Textus Receptus Bibles
Coverdale Bible 1535
|4:1||But the children of Israel dyd yet more euell before ye LORDE, whan Ehud was deed.|
|4:2||And the LORDE solde the in to the hande of Iabin the kynge of the Cananites, which dwelt at Hazor, & the chefe captayne of his hooste was Sissera, and he dwelt at Haroseth of the Heythen.|
|4:3||And the childre of Israel cried vnto the LORDE: for he had nyne hudreth yron charettes, and subdued the children of Israel by violence twentye yeare.|
|4:4||At ye same tyme was Iudgesse in Israel the prophetisse Debbora, the wyfe of Lapidoth,|
|4:5||and she dwelt vnder ye palme of Debbora betwene Rama & Bethel, vpon mount Ephraim, and the children of Israel came vp vnto her to the lawe.|
|4:6||She sent forth, & called for Barak the sonne of Abi Noam of Kedes Nephtali, and sayde vnto him: Hath not ye LORDE the God of Israel comaunded the: Go thy waye, and get the vp vnto mount Thabor, & take wt the ten thousande men of the children of Nephtali & Zabulon?|
|4:7||For I wil make Sissera the chefe captayne of Iabins hoost to come to the vnto ye water of Cyson, with his charettes and with his multitude, and I wyll delyuer him in to thy hande.|
|4:8||Barak sayde vnto her: Yf thou wilt come wt me, I wil go: but yf thou wilt not come with me, I wil not go.|
|4:9||She sayde: I wyll go with the: neuerthelesse the prayse shal not be thine in this iourney that thou goest, but ye LORDE shal delyuer Sissera in to a womas hande. So Debbora gat hir vp, and wente with Barak vnto Kedes.|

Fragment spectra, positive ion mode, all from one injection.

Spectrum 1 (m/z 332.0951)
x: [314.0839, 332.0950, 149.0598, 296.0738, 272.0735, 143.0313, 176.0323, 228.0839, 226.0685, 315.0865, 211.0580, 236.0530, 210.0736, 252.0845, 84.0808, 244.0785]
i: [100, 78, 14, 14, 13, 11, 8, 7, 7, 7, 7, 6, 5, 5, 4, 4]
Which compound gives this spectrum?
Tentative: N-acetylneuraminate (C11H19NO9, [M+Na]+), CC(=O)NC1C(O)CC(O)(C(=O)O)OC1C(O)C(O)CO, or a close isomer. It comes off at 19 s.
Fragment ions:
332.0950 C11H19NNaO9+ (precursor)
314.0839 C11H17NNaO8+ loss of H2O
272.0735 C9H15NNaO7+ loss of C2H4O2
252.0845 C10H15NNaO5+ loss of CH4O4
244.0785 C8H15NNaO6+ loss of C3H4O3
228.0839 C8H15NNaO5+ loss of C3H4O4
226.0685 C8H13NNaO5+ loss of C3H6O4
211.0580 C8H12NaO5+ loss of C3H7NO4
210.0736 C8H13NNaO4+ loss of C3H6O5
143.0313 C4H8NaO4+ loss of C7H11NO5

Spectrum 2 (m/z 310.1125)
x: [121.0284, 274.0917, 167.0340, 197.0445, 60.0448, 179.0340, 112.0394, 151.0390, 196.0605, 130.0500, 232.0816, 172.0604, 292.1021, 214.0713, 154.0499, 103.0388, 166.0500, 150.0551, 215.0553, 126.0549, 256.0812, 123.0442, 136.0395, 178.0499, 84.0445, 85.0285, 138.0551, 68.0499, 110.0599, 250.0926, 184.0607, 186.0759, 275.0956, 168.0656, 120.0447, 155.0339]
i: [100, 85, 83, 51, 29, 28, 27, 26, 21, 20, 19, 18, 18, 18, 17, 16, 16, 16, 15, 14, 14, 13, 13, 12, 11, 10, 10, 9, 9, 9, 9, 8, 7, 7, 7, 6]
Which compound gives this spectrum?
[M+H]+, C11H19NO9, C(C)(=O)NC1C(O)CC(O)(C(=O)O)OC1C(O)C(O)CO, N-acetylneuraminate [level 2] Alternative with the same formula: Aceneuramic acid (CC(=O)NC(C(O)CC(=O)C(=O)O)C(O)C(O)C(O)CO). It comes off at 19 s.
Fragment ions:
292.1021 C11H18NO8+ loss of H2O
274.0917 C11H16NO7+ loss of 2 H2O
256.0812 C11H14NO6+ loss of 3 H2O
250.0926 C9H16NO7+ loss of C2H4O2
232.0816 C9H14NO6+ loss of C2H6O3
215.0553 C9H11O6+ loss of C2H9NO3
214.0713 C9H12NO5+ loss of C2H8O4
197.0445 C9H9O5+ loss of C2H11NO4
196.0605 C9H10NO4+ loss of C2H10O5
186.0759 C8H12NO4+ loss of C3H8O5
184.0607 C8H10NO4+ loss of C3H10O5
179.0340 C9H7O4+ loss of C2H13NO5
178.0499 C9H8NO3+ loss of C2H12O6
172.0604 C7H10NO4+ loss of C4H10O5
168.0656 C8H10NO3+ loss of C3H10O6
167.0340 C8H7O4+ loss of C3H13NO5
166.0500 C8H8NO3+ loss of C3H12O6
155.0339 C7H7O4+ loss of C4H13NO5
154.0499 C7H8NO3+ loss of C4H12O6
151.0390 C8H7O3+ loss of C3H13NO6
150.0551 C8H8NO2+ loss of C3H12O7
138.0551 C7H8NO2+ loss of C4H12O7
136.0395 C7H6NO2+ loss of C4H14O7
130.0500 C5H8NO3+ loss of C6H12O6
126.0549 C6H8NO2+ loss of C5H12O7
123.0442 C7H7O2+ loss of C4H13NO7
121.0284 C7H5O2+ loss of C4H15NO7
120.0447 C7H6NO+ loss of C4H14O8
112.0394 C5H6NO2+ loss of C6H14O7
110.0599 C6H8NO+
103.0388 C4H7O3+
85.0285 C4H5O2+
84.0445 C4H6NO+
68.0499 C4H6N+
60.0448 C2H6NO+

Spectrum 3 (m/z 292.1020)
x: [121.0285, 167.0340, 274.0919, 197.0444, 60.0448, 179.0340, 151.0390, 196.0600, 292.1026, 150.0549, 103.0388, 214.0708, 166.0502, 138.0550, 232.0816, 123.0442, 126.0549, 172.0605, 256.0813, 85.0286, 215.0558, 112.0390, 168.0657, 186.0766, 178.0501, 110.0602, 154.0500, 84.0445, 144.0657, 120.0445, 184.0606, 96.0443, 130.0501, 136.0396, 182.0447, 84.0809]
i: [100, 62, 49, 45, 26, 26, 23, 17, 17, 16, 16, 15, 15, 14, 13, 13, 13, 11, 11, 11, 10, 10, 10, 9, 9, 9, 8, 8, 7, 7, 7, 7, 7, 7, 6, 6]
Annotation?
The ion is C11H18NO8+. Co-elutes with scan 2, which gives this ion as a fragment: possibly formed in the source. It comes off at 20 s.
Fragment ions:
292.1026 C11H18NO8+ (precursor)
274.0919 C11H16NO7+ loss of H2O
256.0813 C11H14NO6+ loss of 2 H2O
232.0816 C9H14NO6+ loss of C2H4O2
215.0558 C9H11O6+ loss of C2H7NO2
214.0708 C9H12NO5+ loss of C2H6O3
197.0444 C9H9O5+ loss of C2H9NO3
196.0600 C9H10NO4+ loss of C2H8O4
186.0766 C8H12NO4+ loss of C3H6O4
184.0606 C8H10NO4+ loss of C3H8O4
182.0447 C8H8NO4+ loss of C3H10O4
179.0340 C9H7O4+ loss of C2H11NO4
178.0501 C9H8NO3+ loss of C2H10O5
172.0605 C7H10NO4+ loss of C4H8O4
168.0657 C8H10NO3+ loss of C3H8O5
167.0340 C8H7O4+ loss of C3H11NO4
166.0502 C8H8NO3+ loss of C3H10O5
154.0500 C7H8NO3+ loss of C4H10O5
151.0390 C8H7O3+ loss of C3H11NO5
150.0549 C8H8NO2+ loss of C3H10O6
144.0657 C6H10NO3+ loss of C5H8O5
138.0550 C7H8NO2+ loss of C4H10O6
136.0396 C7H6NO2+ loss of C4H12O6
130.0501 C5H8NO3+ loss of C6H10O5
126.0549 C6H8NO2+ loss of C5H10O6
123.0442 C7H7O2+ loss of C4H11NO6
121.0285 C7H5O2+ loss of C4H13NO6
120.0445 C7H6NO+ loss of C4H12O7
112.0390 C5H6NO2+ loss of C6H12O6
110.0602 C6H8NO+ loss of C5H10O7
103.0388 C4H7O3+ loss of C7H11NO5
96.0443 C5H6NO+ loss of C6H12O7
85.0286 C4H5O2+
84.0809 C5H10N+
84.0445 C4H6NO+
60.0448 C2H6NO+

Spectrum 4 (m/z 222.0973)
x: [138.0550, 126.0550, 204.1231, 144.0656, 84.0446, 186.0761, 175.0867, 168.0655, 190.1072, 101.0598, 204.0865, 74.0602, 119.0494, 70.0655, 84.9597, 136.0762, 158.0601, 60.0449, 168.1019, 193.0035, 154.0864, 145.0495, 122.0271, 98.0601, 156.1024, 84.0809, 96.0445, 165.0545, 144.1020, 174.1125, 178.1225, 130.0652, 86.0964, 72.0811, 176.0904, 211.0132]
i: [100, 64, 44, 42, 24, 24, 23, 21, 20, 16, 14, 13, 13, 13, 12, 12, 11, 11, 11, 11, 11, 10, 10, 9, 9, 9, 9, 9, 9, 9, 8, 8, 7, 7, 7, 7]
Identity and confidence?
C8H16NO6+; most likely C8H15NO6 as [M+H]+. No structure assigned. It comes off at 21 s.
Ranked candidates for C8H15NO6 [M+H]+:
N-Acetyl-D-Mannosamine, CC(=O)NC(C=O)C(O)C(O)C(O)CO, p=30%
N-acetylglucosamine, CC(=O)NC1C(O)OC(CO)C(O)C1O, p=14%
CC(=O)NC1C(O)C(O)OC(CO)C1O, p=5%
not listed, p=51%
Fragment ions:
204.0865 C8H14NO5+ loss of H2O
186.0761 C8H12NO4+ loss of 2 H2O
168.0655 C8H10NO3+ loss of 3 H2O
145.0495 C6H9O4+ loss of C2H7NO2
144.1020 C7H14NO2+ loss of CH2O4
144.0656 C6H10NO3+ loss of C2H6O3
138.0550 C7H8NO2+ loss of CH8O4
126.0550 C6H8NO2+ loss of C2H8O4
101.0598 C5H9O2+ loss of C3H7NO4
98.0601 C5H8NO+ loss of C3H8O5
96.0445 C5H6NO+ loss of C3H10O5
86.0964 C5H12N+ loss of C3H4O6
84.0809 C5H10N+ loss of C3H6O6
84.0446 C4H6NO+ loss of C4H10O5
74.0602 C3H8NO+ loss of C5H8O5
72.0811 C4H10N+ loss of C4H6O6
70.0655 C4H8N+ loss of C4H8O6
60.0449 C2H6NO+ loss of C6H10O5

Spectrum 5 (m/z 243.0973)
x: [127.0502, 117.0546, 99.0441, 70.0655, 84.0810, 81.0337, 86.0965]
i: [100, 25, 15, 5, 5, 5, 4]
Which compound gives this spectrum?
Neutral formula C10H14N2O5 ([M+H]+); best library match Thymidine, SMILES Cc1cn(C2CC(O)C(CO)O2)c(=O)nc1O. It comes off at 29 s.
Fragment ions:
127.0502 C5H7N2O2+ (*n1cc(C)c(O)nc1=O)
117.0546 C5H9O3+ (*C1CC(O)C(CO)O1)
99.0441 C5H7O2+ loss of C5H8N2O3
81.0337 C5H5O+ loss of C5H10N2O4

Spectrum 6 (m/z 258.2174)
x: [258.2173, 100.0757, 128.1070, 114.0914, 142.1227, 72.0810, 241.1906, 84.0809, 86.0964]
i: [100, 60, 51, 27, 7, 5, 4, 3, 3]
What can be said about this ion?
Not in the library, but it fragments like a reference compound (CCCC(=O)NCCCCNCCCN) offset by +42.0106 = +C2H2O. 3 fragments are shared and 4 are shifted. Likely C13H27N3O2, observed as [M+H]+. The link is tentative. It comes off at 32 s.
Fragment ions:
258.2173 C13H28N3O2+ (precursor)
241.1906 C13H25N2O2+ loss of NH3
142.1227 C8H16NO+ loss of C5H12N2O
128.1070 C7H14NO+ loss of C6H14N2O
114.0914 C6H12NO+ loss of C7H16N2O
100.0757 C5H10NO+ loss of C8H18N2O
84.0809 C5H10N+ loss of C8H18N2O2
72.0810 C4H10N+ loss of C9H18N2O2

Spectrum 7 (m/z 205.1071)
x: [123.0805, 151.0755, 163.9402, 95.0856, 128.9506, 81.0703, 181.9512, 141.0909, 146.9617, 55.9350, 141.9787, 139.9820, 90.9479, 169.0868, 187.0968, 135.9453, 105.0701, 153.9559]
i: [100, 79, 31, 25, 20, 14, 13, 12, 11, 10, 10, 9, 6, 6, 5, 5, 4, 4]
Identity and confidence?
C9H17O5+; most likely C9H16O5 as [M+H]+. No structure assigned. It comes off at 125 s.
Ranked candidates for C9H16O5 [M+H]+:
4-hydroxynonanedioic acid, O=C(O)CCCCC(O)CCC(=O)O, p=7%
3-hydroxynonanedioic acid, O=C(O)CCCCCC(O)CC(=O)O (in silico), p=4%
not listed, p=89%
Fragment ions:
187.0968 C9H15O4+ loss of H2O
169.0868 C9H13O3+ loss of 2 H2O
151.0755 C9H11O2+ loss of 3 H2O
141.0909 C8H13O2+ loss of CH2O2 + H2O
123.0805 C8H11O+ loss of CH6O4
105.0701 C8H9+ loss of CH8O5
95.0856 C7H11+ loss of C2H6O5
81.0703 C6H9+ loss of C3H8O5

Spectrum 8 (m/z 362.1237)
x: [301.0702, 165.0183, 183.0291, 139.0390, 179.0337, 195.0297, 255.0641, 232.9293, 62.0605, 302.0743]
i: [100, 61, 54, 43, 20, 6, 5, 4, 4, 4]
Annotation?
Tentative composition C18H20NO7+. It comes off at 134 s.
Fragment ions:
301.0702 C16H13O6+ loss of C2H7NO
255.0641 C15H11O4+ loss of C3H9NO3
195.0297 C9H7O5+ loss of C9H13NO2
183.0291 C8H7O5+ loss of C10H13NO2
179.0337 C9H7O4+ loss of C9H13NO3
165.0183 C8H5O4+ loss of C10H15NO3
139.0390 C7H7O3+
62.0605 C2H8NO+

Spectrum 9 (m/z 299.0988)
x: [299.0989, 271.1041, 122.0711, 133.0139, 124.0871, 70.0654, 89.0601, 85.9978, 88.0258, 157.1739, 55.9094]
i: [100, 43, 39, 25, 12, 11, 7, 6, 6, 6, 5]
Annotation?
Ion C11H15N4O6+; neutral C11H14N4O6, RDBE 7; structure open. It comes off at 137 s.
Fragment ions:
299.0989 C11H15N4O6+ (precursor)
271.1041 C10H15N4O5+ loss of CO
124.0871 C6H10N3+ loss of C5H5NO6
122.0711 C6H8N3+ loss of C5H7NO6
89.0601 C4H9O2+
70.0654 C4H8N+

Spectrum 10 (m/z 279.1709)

|4:10||Then Barak called Zabulon and Nephtali vnto Kedes, and wete on fote wt ten thousande men. And Debbora wente wt him also.|
|4:11||As for Heber the Kenyte he was departed from the Kenytes from the children of Hobab Moses brother in lawe, and had pitched his tent by ye Oke of Zaanaim besyde Kedes.|
|4:12||Then was it tolde Sissera, yt Barak the sonne of Abi Noa, was gone vp vnto mout Thabor:|
|4:13||& he gathered all his charettes together, nyne C. yron charettes, & all the people yt was with him from Haroseth of the Heythe, vnto the water Cyson.|
|4:14||Debbora sayde vnto Barak: Vp, this is the daie wherin the LORDE hath delyuered Sissera in to yi hande: for ye LORDE shal go forth before ye. So Barak wente fro mount Thabor, and ye ten thousande men after him.|
|4:15||But the LORDE discomfited Sissera wt all his charettes & hoost, & made the afrayed of the edge of the swerde before Barak, so yt Sissera leapte of his charet, & fled on fote.|
|4:16||Neuerthelesse Barak folowed vpon the charettes & the hoost vnto Haroseth of the Heythen, & all Sisseras hoost fell thorow ye edge of the swerde, so yt not one escaped.|
|4:17||As for Sissera, he fled on fote vnto the tente of Iael, ye wife of Heber ye Kenite. For there was peace betwene kynge Iabin at Hasor, & the house of Heber the Kenite.|
|4:18||Iael wete forth to mete Sissera, & sayde vnto him: Turne in my lorde, turne in to me, & be not afrayed. And he turned in vnto her in to the tente, & she couered him with a garmet.|
|4:19||He sayde vnto her: I praye ye geue me a litle water to drynke, for I am a thyrst. The opened she a mylke pot, & gaue him to drynke, and couered him.|
|4:20||And he sayde vnto her: Stode in the tente dore, & yf one come & axe, is there eny man here? saye Noman.|
|4:21||Then Iael the wife of Heber toke a nale of the tente, and an hammer in hir hande, & wente in preuely vnto him, & smote the nale in thorow the temples of his heade, so yt he sancke to ye earth. As for him, he was fallen on a slomber, and weery, and so he dyed.|
|4:22||But wha Barak folowed after Sissera, Iael wente for to mete him, and sayde vnto him: Come hither, I wil shewe the the man, whom thou sekest. And whan he came in vnto her, he sawe Sissera deed, & the nale stickinge in his temples.|